Globally, the COVID-19 pandemic has already led to major increases in unemployment and is expected to lead to unprecedented increases in poverty and food and nutrition insecurity, as well as poor health outcomes. Families where young children, youth, pregnant and lactating women live need to be protected against the ongoing protracted pandemic and the aftershocks that are very likely to follow for years to come. The future wellbeing of the vast majority of the world now depends on reconfiguring the current ineffective food, nutrition, health, and social protection systems to ensure food and nutrition security for all. Because food, nutrition, health, and socio-economic outcomes are intimately inter-linked, it is essential that we find out how to effectively address the need to reconfigure and to provide better intersecoral coordination among global and local food, health care, and social protection systems taking equity and sutainability principles into account. Implementation science research informed by complex adaptive sytems frameworks will be needed to fill in the major knowledge gaps. Not doing so will not only put the development of individuals at further risk, but also negatively impact on the development potential of entire nations and ultimately our planet.


Assuntos
Saúde da Criança , Infecções por Coronavirus , Abastecimento de Alimentos , Saúde Materna , Pandemias , Pneumonia Viral , Betacoronavirus , Criança , Fenômenos Fisiológicos da Nutrição Infantil , Feminino , Saúde Global , Humanos , Fome , Fenômenos Fisiológicos da Nutrição Materna , Pobreza , Gravidez , Risco
10.
Matern Child Nutr ; 16(3): e13036, 2020 07.
Artigo em Inglês | MEDLINE | ID: covidwho-599152

RESUMO

Globally, the COVID-19 pandemic has already led to major increases in unemployment and is expected to lead to unprecedented increases in poverty and food and nutrition insecurity, as well as poor health outcomes. Families where young children, youth, pregnant and lactating women live need to be protected against the ongoing protracted pandemic and the aftershocks that are very likely to follow for years to come. The future wellbeing of the vast majority of the world now depends on reconfiguring the current ineffective food, nutrition, health, and social protection systems to ensure food and nutrition security for all. Because food, nutrition, health, and socio-economic outcomes are intimately inter-linked, it is essential that we find out how to effectively address the need to reconfigure and to provide better intersecoral coordination among global and local food, health care, and social protection systems taking equity and sutainability principles into account. Implementation science research informed by complex adaptive sytems frameworks will be needed to fill in the major knowledge gaps. Not doing so will not only put the development of individuals at further risk, but also negatively impact on the development potential of entire nations and ultimately our planet.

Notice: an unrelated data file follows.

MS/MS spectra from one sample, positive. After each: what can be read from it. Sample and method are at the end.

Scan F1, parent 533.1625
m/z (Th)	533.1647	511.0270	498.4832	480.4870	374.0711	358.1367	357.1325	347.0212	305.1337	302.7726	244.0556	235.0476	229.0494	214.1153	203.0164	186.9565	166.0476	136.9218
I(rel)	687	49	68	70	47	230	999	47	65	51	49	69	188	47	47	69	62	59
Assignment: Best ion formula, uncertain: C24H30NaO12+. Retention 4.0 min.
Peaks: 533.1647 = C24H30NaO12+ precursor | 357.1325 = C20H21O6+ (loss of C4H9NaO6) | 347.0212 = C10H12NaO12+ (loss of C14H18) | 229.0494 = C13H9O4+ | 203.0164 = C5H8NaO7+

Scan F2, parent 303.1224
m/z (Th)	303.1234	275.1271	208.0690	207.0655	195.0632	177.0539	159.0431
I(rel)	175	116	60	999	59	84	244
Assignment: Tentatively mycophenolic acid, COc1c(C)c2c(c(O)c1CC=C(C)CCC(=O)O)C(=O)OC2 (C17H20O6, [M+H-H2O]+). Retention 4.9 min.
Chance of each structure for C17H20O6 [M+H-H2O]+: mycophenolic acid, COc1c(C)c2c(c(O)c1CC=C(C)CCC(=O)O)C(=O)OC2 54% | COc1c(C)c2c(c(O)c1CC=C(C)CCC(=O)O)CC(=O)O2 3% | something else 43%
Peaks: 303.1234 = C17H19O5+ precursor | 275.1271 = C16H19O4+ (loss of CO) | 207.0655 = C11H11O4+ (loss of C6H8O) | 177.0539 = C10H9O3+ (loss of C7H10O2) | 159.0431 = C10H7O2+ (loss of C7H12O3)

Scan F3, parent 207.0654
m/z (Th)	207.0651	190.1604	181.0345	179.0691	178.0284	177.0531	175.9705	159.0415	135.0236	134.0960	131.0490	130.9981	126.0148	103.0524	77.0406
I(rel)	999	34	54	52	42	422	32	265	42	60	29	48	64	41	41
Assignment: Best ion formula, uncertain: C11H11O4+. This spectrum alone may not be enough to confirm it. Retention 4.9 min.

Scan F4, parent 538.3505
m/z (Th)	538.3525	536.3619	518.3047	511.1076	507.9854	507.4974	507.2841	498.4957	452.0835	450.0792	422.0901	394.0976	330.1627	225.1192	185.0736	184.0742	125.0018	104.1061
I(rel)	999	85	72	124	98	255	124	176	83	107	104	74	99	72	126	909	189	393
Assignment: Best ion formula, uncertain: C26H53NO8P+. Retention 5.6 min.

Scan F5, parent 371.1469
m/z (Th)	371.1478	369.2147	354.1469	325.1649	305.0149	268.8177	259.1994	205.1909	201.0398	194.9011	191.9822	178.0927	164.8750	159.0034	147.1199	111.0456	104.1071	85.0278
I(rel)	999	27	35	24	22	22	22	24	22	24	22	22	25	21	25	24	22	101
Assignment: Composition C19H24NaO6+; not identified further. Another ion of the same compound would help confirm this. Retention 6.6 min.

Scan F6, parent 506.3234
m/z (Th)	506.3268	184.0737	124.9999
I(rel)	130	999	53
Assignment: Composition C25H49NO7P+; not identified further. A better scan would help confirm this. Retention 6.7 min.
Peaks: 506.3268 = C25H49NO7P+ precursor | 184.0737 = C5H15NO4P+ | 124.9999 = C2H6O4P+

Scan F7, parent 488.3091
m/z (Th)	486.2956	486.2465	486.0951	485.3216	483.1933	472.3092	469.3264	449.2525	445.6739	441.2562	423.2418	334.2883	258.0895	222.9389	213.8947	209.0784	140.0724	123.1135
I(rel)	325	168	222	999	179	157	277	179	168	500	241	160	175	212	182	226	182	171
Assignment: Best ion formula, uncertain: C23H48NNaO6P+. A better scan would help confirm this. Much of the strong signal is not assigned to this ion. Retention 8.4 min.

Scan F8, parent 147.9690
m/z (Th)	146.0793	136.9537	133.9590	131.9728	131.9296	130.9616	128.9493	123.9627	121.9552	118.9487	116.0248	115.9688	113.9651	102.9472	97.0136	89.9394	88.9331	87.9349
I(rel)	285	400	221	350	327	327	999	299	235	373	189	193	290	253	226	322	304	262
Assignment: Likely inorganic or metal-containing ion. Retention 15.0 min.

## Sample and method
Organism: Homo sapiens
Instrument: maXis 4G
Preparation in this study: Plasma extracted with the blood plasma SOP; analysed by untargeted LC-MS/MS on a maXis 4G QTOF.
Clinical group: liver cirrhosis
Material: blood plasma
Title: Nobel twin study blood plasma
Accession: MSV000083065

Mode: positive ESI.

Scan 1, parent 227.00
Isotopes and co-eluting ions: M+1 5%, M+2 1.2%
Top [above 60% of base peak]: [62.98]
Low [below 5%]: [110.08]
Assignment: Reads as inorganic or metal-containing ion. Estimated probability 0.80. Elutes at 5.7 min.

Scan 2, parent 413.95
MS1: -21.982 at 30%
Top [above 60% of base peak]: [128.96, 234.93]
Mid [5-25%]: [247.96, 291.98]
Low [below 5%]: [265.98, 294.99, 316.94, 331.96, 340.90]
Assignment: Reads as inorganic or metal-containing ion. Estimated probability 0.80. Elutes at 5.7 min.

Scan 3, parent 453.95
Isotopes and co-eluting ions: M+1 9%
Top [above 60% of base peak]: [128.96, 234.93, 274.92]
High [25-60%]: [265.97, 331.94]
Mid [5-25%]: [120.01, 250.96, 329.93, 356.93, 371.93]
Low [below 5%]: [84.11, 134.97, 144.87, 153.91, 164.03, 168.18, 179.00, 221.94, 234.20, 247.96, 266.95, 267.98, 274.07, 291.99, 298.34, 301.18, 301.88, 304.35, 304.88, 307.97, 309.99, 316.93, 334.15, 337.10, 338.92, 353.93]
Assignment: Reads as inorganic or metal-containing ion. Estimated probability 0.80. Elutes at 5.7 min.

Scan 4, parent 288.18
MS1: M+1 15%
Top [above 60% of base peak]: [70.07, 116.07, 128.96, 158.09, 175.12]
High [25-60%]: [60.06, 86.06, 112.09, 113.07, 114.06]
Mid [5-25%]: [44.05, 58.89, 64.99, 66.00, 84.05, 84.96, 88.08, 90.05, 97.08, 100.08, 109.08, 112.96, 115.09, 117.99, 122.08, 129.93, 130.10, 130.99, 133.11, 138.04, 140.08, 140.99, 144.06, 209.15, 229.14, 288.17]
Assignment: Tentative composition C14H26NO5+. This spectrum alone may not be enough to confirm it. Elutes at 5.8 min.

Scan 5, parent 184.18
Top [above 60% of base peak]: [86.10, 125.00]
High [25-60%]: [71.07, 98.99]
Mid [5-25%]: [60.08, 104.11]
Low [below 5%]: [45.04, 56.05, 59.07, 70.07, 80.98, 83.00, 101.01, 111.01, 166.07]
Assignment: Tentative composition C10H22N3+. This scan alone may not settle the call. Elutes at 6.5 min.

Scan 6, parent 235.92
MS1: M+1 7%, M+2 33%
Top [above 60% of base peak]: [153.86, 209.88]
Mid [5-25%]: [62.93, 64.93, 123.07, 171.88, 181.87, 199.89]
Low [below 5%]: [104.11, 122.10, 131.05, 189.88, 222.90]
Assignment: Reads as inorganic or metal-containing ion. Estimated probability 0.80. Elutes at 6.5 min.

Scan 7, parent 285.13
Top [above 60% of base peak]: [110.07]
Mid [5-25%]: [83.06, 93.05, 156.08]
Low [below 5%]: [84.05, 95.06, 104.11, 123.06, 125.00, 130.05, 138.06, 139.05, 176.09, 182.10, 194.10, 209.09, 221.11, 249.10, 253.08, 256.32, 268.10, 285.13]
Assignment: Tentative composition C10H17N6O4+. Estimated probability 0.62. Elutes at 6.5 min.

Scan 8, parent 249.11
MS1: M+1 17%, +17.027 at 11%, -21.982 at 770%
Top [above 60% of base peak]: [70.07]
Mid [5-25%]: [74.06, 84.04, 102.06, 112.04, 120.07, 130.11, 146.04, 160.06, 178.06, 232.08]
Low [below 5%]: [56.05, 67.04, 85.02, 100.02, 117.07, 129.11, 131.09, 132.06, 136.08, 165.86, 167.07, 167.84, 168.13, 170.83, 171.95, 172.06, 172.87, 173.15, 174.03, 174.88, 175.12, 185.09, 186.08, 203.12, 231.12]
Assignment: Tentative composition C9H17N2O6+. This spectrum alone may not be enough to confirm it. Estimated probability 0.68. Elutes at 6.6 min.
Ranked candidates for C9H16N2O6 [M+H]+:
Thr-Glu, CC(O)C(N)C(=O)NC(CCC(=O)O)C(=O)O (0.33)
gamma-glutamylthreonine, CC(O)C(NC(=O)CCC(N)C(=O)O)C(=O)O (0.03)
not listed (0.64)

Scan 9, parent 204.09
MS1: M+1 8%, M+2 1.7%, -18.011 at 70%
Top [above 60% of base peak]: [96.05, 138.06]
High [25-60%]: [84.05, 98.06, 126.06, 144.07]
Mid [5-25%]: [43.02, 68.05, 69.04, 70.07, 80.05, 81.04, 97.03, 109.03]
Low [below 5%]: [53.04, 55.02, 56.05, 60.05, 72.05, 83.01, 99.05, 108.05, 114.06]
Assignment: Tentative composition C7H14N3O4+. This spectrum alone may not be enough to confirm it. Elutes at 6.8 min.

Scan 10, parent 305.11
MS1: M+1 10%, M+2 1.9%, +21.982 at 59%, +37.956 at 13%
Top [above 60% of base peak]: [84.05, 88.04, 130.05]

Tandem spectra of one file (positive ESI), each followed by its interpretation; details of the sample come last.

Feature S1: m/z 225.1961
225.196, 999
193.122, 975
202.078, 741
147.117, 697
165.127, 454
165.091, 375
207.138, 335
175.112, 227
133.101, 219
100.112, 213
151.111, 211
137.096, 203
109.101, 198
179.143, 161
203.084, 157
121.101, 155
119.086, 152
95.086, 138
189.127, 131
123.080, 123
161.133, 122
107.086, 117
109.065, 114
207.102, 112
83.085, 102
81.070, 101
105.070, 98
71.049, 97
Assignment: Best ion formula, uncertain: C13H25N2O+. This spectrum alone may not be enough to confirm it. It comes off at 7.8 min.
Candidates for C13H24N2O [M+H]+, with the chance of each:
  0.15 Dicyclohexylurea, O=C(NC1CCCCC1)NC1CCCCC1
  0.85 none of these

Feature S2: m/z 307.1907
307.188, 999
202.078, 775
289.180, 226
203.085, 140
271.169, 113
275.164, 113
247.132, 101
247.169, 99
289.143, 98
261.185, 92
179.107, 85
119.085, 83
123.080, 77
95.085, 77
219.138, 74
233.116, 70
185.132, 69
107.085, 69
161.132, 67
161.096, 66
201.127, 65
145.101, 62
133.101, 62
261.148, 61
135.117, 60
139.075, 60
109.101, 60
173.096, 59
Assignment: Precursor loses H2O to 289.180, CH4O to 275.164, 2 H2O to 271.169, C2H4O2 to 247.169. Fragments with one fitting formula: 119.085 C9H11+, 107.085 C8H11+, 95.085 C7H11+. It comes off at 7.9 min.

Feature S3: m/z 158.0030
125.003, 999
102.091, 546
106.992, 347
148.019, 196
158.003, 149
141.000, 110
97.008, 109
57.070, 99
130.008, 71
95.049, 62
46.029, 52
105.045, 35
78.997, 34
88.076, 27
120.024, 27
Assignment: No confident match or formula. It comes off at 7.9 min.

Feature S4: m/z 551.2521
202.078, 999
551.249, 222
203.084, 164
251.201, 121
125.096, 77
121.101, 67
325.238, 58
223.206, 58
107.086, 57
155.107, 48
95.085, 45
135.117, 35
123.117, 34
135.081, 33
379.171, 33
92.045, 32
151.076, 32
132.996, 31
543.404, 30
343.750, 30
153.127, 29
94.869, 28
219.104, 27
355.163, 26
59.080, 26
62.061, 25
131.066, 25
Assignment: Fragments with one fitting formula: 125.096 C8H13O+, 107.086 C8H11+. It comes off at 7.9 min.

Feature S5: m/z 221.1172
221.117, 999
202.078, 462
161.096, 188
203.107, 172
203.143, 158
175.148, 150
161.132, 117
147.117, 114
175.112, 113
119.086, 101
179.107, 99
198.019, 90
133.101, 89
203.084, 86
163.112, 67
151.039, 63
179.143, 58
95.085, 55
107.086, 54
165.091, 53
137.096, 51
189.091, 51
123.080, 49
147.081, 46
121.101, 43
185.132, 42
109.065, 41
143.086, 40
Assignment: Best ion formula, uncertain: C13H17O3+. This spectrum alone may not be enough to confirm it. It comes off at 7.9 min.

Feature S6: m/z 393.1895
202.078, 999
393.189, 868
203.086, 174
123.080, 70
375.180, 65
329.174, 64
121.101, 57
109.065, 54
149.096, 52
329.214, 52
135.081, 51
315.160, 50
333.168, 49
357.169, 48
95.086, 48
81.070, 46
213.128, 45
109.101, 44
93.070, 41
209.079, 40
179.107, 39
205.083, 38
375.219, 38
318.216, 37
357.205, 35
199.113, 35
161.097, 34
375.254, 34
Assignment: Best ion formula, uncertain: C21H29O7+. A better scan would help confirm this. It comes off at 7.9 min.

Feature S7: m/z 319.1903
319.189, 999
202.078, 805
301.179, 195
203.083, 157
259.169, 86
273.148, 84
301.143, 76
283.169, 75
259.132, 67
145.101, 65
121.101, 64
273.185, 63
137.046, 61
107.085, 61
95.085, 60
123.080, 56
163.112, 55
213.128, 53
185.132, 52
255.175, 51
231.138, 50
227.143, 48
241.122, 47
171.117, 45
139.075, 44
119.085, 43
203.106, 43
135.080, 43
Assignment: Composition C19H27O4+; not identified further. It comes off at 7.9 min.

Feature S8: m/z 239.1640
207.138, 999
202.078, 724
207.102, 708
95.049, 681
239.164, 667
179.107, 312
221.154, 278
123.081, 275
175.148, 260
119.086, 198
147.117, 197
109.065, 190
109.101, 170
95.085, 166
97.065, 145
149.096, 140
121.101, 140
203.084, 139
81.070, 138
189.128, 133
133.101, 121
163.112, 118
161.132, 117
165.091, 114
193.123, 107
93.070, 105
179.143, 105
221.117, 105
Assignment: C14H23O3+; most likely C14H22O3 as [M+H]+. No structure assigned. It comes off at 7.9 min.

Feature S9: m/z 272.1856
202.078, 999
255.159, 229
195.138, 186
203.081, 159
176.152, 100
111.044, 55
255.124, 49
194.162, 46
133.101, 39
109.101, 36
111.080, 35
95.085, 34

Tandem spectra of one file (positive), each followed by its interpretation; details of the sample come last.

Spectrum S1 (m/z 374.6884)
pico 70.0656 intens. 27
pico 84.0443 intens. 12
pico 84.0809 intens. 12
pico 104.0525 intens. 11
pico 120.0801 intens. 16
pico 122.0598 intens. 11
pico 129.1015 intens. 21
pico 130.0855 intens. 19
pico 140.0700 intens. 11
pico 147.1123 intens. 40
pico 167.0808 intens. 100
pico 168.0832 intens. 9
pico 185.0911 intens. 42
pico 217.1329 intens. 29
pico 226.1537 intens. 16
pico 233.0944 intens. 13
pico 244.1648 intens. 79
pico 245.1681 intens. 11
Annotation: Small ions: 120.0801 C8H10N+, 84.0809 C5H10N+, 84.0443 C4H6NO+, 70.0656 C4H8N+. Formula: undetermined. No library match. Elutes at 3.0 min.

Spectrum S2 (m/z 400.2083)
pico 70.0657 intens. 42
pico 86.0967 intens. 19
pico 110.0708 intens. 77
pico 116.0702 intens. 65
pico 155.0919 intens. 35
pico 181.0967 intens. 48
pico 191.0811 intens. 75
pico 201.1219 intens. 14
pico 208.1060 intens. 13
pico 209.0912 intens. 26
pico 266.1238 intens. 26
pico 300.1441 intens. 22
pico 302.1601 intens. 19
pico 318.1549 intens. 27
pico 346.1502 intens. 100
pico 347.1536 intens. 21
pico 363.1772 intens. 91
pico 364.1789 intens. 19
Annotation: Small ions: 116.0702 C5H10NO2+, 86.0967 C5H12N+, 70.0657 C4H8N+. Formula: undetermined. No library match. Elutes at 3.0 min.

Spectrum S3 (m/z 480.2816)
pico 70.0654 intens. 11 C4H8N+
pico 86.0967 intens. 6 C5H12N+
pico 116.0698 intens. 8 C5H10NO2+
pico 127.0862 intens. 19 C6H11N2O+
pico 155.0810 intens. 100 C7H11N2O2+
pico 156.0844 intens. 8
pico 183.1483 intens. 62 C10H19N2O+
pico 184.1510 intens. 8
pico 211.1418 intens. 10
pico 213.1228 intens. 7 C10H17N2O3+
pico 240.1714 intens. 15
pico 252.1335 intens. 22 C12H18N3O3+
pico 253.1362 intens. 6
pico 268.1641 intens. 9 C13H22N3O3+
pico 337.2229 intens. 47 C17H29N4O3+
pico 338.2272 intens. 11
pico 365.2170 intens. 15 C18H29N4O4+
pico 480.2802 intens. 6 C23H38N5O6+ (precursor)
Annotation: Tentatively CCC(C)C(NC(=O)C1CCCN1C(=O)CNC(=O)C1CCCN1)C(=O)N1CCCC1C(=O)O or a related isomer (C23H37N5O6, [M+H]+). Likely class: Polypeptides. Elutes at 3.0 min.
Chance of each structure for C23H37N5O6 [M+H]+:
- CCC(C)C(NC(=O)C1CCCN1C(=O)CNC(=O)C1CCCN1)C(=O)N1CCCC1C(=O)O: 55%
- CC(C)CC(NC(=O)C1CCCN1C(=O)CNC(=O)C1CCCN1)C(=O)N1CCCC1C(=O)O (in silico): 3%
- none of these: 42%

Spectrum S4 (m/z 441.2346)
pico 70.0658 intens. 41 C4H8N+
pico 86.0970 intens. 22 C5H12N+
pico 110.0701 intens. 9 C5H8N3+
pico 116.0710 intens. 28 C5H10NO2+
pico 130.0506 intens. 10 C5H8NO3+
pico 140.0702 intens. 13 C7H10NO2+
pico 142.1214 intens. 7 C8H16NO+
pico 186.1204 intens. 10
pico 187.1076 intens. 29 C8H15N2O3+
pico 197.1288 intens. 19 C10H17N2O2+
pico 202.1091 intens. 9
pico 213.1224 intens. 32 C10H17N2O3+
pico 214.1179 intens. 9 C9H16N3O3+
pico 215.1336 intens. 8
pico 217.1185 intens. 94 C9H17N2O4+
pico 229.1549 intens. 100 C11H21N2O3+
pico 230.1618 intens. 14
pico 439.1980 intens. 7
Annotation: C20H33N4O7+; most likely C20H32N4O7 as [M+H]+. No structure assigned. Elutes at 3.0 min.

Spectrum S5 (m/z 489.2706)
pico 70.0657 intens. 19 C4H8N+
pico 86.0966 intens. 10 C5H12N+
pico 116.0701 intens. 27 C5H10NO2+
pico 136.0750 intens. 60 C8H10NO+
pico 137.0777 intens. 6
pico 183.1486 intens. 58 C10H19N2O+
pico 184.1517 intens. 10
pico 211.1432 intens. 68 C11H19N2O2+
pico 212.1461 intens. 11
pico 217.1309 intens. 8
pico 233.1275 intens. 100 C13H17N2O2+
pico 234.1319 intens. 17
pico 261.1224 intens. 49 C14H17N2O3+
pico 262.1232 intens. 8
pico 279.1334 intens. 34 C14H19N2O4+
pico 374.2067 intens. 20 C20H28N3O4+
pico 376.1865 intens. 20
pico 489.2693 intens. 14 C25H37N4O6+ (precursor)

Assuntos
Saúde da Criança , Infecções por Coronavirus , Abastecimento de Alimentos , Saúde Materna , Pandemias , Pneumonia Viral , Betacoronavirus , Criança , Fenômenos Fisiológicos da Nutrição Infantil , Feminino , Saúde Global , Humanos , Fome , Fenômenos Fisiológicos da Nutrição Materna , Pobreza , Gravidez , Risco
11.
Science ; 368(6491): 604-607, 2020 05 08.
Artigo em Inglês | MEDLINE | ID: mdl-32381716

RESUMO

Molecules from symbiotic microorganisms pervasively infiltrate almost every organ system of a mammalian host, marking the initiation of microbial-host mutualism in utero, long before the newborn acquires its own microbiota. Starting from in utero development, when maternal microbial molecules can penetrate the placental barrier, we follow the different phases of adaptation through the life events of birth, lactation, and weaning, as the young mammal adapts to the microbes that colonize its body surfaces. The vulnerability of early-life mammals is mitigated by maternal detoxification and excretion mechanisms, the protective effects of maternal milk, and modulation of neonatal receptor systems. Host adaptations to microbial exposure during specific developmental windows are critical to ensure organ function for development, growth, and immunity.


Assuntos
Bactérias/metabolismo , Feto/imunologia , Feto/microbiologia , Interações entre Hospedeiro e Microrganismos/imunologia , Troca Materno-Fetal/imunologia , Microbiota , Adaptação Fisiológica/imunologia , Animais , Dieta , Feminino , Humanos , Imunidade Inata , Lactação/imunologia , Exposição Materna , Fenômenos Fisiológicos da Nutrição Materna , Camundongos , Placentação , Gravidez , Xenobióticos/toxicidade
12.
Matern Child Nutr ; 16(3): e13036, 2020 07.
Artigo em Inglês | MEDLINE | ID: mdl-32458574

RESUMO

Globally, the COVID-19 pandemic has already led to major increases in unemployment and is expected to lead to unprecedented increases in poverty and food and nutrition insecurity, as well as poor health outcomes. Families where young children, youth, pregnant and lactating women live need to be protected against the ongoing protracted pandemic and the aftershocks that are very likely to follow for years to come. The future wellbeing of the vast majority of the world now depends on reconfiguring the current ineffective food, nutrition, health, and social protection systems to ensure food and nutrition security for all. Because food, nutrition, health, and socio-economic outcomes are intimately inter-linked, it is essential that we find out how to effectively address the need to reconfigure and to provide better intersecoral coordination among global and local food, health care, and social protection systems taking equity and sutainability principles into account. Implementation science research informed by complex adaptive sytems frameworks will be needed to fill in the major knowledge gaps. Not doing so will not only put the development of individuals at further risk, but also negatively impact on the development potential of entire nations and ultimately our planet.